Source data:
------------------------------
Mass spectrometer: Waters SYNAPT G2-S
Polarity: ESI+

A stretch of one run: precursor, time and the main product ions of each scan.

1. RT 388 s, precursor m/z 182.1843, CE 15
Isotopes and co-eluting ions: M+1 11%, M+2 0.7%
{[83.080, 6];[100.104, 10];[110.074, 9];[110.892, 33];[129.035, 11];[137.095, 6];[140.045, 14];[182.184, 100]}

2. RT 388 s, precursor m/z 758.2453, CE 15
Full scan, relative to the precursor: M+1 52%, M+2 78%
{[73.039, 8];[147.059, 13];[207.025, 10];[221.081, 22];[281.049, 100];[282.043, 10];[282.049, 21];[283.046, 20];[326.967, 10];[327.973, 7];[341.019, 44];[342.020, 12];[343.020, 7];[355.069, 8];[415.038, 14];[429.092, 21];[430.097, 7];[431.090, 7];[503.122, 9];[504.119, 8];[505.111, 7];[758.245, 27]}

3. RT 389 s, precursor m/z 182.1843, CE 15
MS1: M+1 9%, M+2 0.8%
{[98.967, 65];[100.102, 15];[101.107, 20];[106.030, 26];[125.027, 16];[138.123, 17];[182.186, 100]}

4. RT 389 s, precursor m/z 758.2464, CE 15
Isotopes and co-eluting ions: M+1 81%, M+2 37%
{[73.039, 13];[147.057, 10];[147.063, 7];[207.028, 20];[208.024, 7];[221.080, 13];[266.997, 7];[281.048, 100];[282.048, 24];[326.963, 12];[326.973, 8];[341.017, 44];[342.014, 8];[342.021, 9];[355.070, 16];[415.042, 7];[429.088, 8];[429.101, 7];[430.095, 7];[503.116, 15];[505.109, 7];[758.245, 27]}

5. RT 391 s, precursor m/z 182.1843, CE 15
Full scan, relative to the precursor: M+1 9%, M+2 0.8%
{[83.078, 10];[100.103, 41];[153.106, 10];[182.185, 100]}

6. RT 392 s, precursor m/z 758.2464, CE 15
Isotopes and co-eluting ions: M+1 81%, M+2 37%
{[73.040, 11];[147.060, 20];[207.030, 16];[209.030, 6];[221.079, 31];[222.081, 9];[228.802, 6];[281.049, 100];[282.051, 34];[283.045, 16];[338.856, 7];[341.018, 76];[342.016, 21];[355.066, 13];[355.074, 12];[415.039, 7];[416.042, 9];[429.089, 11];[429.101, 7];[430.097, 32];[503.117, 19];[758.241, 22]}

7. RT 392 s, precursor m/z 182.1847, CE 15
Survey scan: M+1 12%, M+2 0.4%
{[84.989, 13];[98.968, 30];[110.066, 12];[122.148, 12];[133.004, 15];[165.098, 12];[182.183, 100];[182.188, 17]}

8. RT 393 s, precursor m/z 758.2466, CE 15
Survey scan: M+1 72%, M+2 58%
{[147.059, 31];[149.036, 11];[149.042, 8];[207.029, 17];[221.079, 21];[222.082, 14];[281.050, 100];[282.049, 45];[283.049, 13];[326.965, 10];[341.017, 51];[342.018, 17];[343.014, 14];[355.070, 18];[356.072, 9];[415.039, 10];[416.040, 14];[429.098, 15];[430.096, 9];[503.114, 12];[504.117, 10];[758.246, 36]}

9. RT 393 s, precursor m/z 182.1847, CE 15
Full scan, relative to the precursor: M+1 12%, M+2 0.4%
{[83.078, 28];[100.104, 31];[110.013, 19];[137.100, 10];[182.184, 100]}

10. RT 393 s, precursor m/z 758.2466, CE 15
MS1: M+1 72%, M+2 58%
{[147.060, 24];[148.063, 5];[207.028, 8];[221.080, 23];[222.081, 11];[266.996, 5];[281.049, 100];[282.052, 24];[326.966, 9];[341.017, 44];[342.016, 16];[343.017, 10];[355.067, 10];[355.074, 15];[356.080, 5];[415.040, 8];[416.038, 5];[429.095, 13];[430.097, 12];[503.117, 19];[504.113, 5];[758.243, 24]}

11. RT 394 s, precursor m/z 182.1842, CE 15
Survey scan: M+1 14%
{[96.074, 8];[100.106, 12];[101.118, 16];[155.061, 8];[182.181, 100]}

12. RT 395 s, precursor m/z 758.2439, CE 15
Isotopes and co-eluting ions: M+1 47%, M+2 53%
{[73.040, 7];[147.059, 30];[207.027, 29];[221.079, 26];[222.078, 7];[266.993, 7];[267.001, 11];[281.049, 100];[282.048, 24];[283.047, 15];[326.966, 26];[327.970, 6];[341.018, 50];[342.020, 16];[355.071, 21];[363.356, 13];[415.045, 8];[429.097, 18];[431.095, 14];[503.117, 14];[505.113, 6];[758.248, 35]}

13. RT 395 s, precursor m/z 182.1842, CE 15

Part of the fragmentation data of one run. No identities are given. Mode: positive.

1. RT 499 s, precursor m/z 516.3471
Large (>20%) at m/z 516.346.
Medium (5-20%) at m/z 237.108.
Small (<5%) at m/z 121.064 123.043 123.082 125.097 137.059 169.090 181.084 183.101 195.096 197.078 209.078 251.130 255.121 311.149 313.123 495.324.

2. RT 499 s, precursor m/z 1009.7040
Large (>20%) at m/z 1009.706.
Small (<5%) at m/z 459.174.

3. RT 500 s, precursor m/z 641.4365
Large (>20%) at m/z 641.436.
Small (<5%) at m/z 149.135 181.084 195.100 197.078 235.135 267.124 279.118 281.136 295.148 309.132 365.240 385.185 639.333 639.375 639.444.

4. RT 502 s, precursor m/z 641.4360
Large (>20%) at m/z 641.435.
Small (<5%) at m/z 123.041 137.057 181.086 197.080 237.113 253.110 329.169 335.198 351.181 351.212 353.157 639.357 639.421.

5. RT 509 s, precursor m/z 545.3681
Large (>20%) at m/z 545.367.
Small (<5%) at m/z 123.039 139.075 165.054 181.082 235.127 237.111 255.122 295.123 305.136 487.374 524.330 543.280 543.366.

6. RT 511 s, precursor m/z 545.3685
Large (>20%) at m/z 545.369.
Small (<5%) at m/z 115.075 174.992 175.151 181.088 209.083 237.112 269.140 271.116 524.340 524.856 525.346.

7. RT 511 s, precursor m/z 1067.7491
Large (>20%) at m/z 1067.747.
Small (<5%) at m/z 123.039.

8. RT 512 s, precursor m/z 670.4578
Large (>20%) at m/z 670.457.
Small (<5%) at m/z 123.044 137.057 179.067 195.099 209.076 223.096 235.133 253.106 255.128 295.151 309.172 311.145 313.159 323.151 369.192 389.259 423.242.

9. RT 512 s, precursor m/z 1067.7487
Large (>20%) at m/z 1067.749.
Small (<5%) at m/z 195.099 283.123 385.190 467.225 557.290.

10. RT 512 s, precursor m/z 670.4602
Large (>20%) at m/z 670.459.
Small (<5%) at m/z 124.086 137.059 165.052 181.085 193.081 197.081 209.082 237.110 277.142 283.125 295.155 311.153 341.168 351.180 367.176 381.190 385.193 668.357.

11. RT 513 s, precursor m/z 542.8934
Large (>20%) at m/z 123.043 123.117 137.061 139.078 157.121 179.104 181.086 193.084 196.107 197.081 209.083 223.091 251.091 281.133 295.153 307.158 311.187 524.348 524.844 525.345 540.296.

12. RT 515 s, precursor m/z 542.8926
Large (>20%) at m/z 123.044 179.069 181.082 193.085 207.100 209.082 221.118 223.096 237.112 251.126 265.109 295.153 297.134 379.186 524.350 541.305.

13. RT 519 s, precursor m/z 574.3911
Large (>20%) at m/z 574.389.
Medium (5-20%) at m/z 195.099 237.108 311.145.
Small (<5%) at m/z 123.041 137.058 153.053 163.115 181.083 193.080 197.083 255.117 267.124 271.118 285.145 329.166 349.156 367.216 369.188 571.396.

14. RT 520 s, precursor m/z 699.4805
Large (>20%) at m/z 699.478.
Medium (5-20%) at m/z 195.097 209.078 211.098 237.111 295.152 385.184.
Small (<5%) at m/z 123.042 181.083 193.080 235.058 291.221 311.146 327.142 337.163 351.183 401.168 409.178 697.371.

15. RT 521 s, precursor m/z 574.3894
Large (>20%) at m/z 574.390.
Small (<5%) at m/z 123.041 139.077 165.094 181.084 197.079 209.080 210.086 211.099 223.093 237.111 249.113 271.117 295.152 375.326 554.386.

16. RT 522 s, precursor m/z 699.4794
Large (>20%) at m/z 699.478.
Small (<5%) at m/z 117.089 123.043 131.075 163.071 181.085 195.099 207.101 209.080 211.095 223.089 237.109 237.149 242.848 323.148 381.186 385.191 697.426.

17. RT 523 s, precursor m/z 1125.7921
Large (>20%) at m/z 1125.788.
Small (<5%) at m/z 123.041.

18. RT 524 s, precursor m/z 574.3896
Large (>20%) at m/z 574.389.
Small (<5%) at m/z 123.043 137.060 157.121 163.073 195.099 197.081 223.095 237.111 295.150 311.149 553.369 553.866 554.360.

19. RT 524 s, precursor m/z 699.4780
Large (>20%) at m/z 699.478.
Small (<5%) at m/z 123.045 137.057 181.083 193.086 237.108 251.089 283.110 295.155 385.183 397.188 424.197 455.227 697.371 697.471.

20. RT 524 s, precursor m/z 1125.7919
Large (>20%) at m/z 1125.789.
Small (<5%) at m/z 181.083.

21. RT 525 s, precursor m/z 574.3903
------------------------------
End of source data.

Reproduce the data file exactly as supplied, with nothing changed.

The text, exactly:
Mass spectrometer: Waters SYNAPT G2-S
Polarity: ESI+

A stretch of one run: precursor, time and the main product ions of each scan.

1. RT 388 s, precursor m/z 182.1843, CE 15
Isotopes and co-eluting ions: M+1 11%, M+2 0.7%
{[83.080, 6];[100.104, 10];[110.074, 9];[110.892, 33];[129.035, 11];[137.095, 6];[140.045, 14];[182.184, 100]}

2. RT 388 s, precursor m/z 758.2453, CE 15
Full scan, relative to the precursor: M+1 52%, M+2 78%
{[73.039, 8];[147.059, 13];[207.025, 10];[221.081, 22];[281.049, 100];[282.043, 10];[282.049, 21];[283.046, 20];[326.967, 10];[327.973, 7];[341.019, 44];[342.020, 12];[343.020, 7];[355.069, 8];[415.038, 14];[429.092, 21];[430.097, 7];[431.090, 7];[503.122, 9];[504.119, 8];[505.111, 7];[758.245, 27]}

3. RT 389 s, precursor m/z 182.1843, CE 15
MS1: M+1 9%, M+2 0.8%
{[98.967, 65];[100.102, 15];[101.107, 20];[106.030, 26];[125.027, 16];[138.123, 17];[182.186, 100]}

4. RT 389 s, precursor m/z 758.2464, CE 15
Isotopes and co-eluting ions: M+1 81%, M+2 37%
{[73.039, 13];[147.057, 10];[147.063, 7];[207.028, 20];[208.024, 7];[221.080, 13];[266.997, 7];[281.048, 100];[282.048, 24];[326.963, 12];[326.973, 8];[341.017, 44];[342.014, 8];[342.021, 9];[355.070, 16];[415.042, 7];[429.088, 8];[429.101, 7];[430.095, 7];[503.116, 15];[505.109, 7];[758.245, 27]}

5. RT 391 s, precursor m/z 182.1843, CE 15
Full scan, relative to the precursor: M+1 9%, M+2 0.8%
{[83.078, 10];[100.103, 41];[153.106, 10];[182.185, 100]}

6. RT 392 s, precursor m/z 758.2464, CE 15
Isotopes and co-eluting ions: M+1 81%, M+2 37%
{[73.040, 11];[147.060, 20];[207.030, 16];[209.030, 6];[221.079, 31];[222.081, 9];[228.802, 6];[281.049, 100];[282.051, 34];[283.045, 16];[338.856, 7];[341.018, 76];[342.016, 21];[355.066, 13];[355.074, 12];[415.039, 7];[416.042, 9];[429.089, 11];[429.101, 7];[430.097, 32];[503.117, 19];[758.241, 22]}

7. RT 392 s, precursor m/z 182.1847, CE 15
Survey scan: M+1 12%, M+2 0.4%
{[84.989, 13];[98.968, 30];[110.066, 12];[122.148, 12];[133.004, 15];[165.098, 12];[182.183, 100];[182.188, 17]}

8. RT 393 s, precursor m/z 758.2466, CE 15
Survey scan: M+1 72%, M+2 58%
{[147.059, 31];[149.036, 11];[149.042, 8];[207.029, 17];[221.079, 21];[222.082, 14];[281.050, 100];[282.049, 45];[283.049, 13];[326.965, 10];[341.017, 51];[342.018, 17];[343.014, 14];[355.070, 18];[356.072, 9];[415.039, 10];[416.040, 14];[429.098, 15];[430.096, 9];[503.114, 12];[504.117, 10];[758.246, 36]}

9. RT 393 s, precursor m/z 182.1847, CE 15
Full scan, relative to the precursor: M+1 12%, M+2 0.4%
{[83.078, 28];[100.104, 31];[110.013, 19];[137.100, 10];[182.184, 100]}

10. RT 393 s, precursor m/z 758.2466, CE 15
MS1: M+1 72%, M+2 58%
{[147.060, 24];[148.063, 5];[207.028, 8];[221.080, 23];[222.081, 11];[266.996, 5];[281.049, 100];[282.052, 24];[326.966, 9];[341.017, 44];[342.016, 16];[343.017, 10];[355.067, 10];[355.074, 15];[356.080, 5];[415.040, 8];[416.038, 5];[429.095, 13];[430.097, 12];[503.117, 19];[504.113, 5];[758.243, 24]}

11. RT 394 s, precursor m/z 182.1842, CE 15
Survey scan: M+1 14%
{[96.074, 8];[100.106, 12];[101.118, 16];[155.061, 8];[182.181, 100]}

12. RT 395 s, precursor m/z 758.2439, CE 15
Isotopes and co-eluting ions: M+1 47%, M+2 53%
{[73.040, 7];[147.059, 30];[207.027, 29];[221.079, 26];[222.078, 7];[266.993, 7];[267.001, 11];[281.049, 100];[282.048, 24];[283.047, 15];[326.966, 26];[327.970, 6];[341.018, 50];[342.020, 16];[355.071, 21];[363.356, 13];[415.045, 8];[429.097, 18];[431.095, 14];[503.117, 14];[505.113, 6];[758.248, 35]}

13. RT 395 s, precursor m/z 182.1842, CE 15

Part of the fragmentation data of one run. No identities are given. Mode: positive.

1. RT 499 s, precursor m/z 516.3471
Large (>20%) at m/z 516.346.
Medium (5-20%) at m/z 237.108.
Small (<5%) at m/z 121.064 123.043 123.082 125.097 137.059 169.090 181.084 183.101 195.096 197.078 209.078 251.130 255.121 311.149 313.123 495.324.

2. RT 499 s, precursor m/z 1009.7040
Large (>20%) at m/z 1009.706.
Small (<5%) at m/z 459.174.

3. RT 500 s, precursor m/z 641.4365
Large (>20%) at m/z 641.436.
Small (<5%) at m/z 149.135 181.084 195.100 197.078 235.135 267.124 279.118 281.136 295.148 309.132 365.240 385.185 639.333 639.375 639.444.

4. RT 502 s, precursor m/z 641.4360
Large (>20%) at m/z 641.435.
Small (<5%) at m/z 123.041 137.057 181.086 197.080 237.113 253.110 329.169 335.198 351.181 351.212 353.157 639.357 639.421.

5. RT 509 s, precursor m/z 545.3681
Large (>20%) at m/z 545.367.
Small (<5%) at m/z 123.039 139.075 165.054 181.082 235.127 237.111 255.122 295.123 305.136 487.374 524.330 543.280 543.366.

6. RT 511 s, precursor m/z 545.3685
Large (>20%) at m/z 545.369.
Small (<5%) at m/z 115.075 174.992 175.151 181.088 209.083 237.112 269.140 271.116 524.340 524.856 525.346.

7. RT 511 s, precursor m/z 1067.7491
Large (>20%) at m/z 1067.747.
Small (<5%) at m/z 123.039.

8. RT 512 s, precursor m/z 670.4578
Large (>20%) at m/z 670.457.
Small (<5%) at m/z 123.044 137.057 179.067 195.099 209.076 223.096 235.133 253.106 255.128 295.151 309.172 311.145 313.159 323.151 369.192 389.259 423.242.

9. RT 512 s, precursor m/z 1067.7487
Large (>20%) at m/z 1067.749.
Small (<5%) at m/z 195.099 283.123 385.190 467.225 557.290.

10. RT 512 s, precursor m/z 670.4602
Large (>20%) at m/z 670.459.
Small (<5%) at m/z 124.086 137.059 165.052 181.085 193.081 197.081 209.082 237.110 277.142 283.125 295.155 311.153 341.168 351.180 367.176 381.190 385.193 668.357.

11. RT 513 s, precursor m/z 542.8934
Large (>20%) at m/z 123.043 123.117 137.061 139.078 157.121 179.104 181.086 193.084 196.107 197.081 209.083 223.091 251.091 281.133 295.153 307.158 311.187 524.348 524.844 525.345 540.296.

12. RT 515 s, precursor m/z 542.8926
Large (>20%) at m/z 123.044 179.069 181.082 193.085 207.100 209.082 221.118 223.096 237.112 251.126 265.109 295.153 297.134 379.186 524.350 541.305.

13. RT 519 s, precursor m/z 574.3911
Large (>20%) at m/z 574.389.
Medium (5-20%) at m/z 195.099 237.108 311.145.
Small (<5%) at m/z 123.041 137.058 153.053 163.115 181.083 193.080 197.083 255.117 267.124 271.118 285.145 329.166 349.156 367.216 369.188 571.396.

14. RT 520 s, precursor m/z 699.4805
Large (>20%) at m/z 699.478.
Medium (5-20%) at m/z 195.097 209.078 211.098 237.111 295.152 385.184.
Small (<5%) at m/z 123.042 181.083 193.080 235.058 291.221 311.146 327.142 337.163 351.183 401.168 409.178 697.371.

15. RT 521 s, precursor m/z 574.3894
Large (>20%) at m/z 574.390.
Small (<5%) at m/z 123.041 139.077 165.094 181.084 197.079 209.080 210.086 211.099 223.093 237.111 249.113 271.117 295.152 375.326 554.386.

16. RT 522 s, precursor m/z 699.4794
Large (>20%) at m/z 699.478.
Small (<5%) at m/z 117.089 123.043 131.075 163.071 181.085 195.099 207.101 209.080 211.095 223.089 237.109 237.149 242.848 323.148 381.186 385.191 697.426.

17. RT 523 s, precursor m/z 1125.7921
Large (>20%) at m/z 1125.788.
Small (<5%) at m/z 123.041.

18. RT 524 s, precursor m/z 574.3896
Large (>20%) at m/z 574.389.
Small (<5%) at m/z 123.043 137.060 157.121 163.073 195.099 197.081 223.095 237.111 295.150 311.149 553.369 553.866 554.360.

19. RT 524 s, precursor m/z 699.4780
Large (>20%) at m/z 699.478.
Small (<5%) at m/z 123.045 137.057 181.083 193.086 237.108 251.089 283.110 295.155 385.183 397.188 424.197 455.227 697.371 697.471.

20. RT 524 s, precursor m/z 1125.7919
Large (>20%) at m/z 1125.789.
Small (<5%) at m/z 181.083.

21. RT 525 s, precursor m/z 574.3903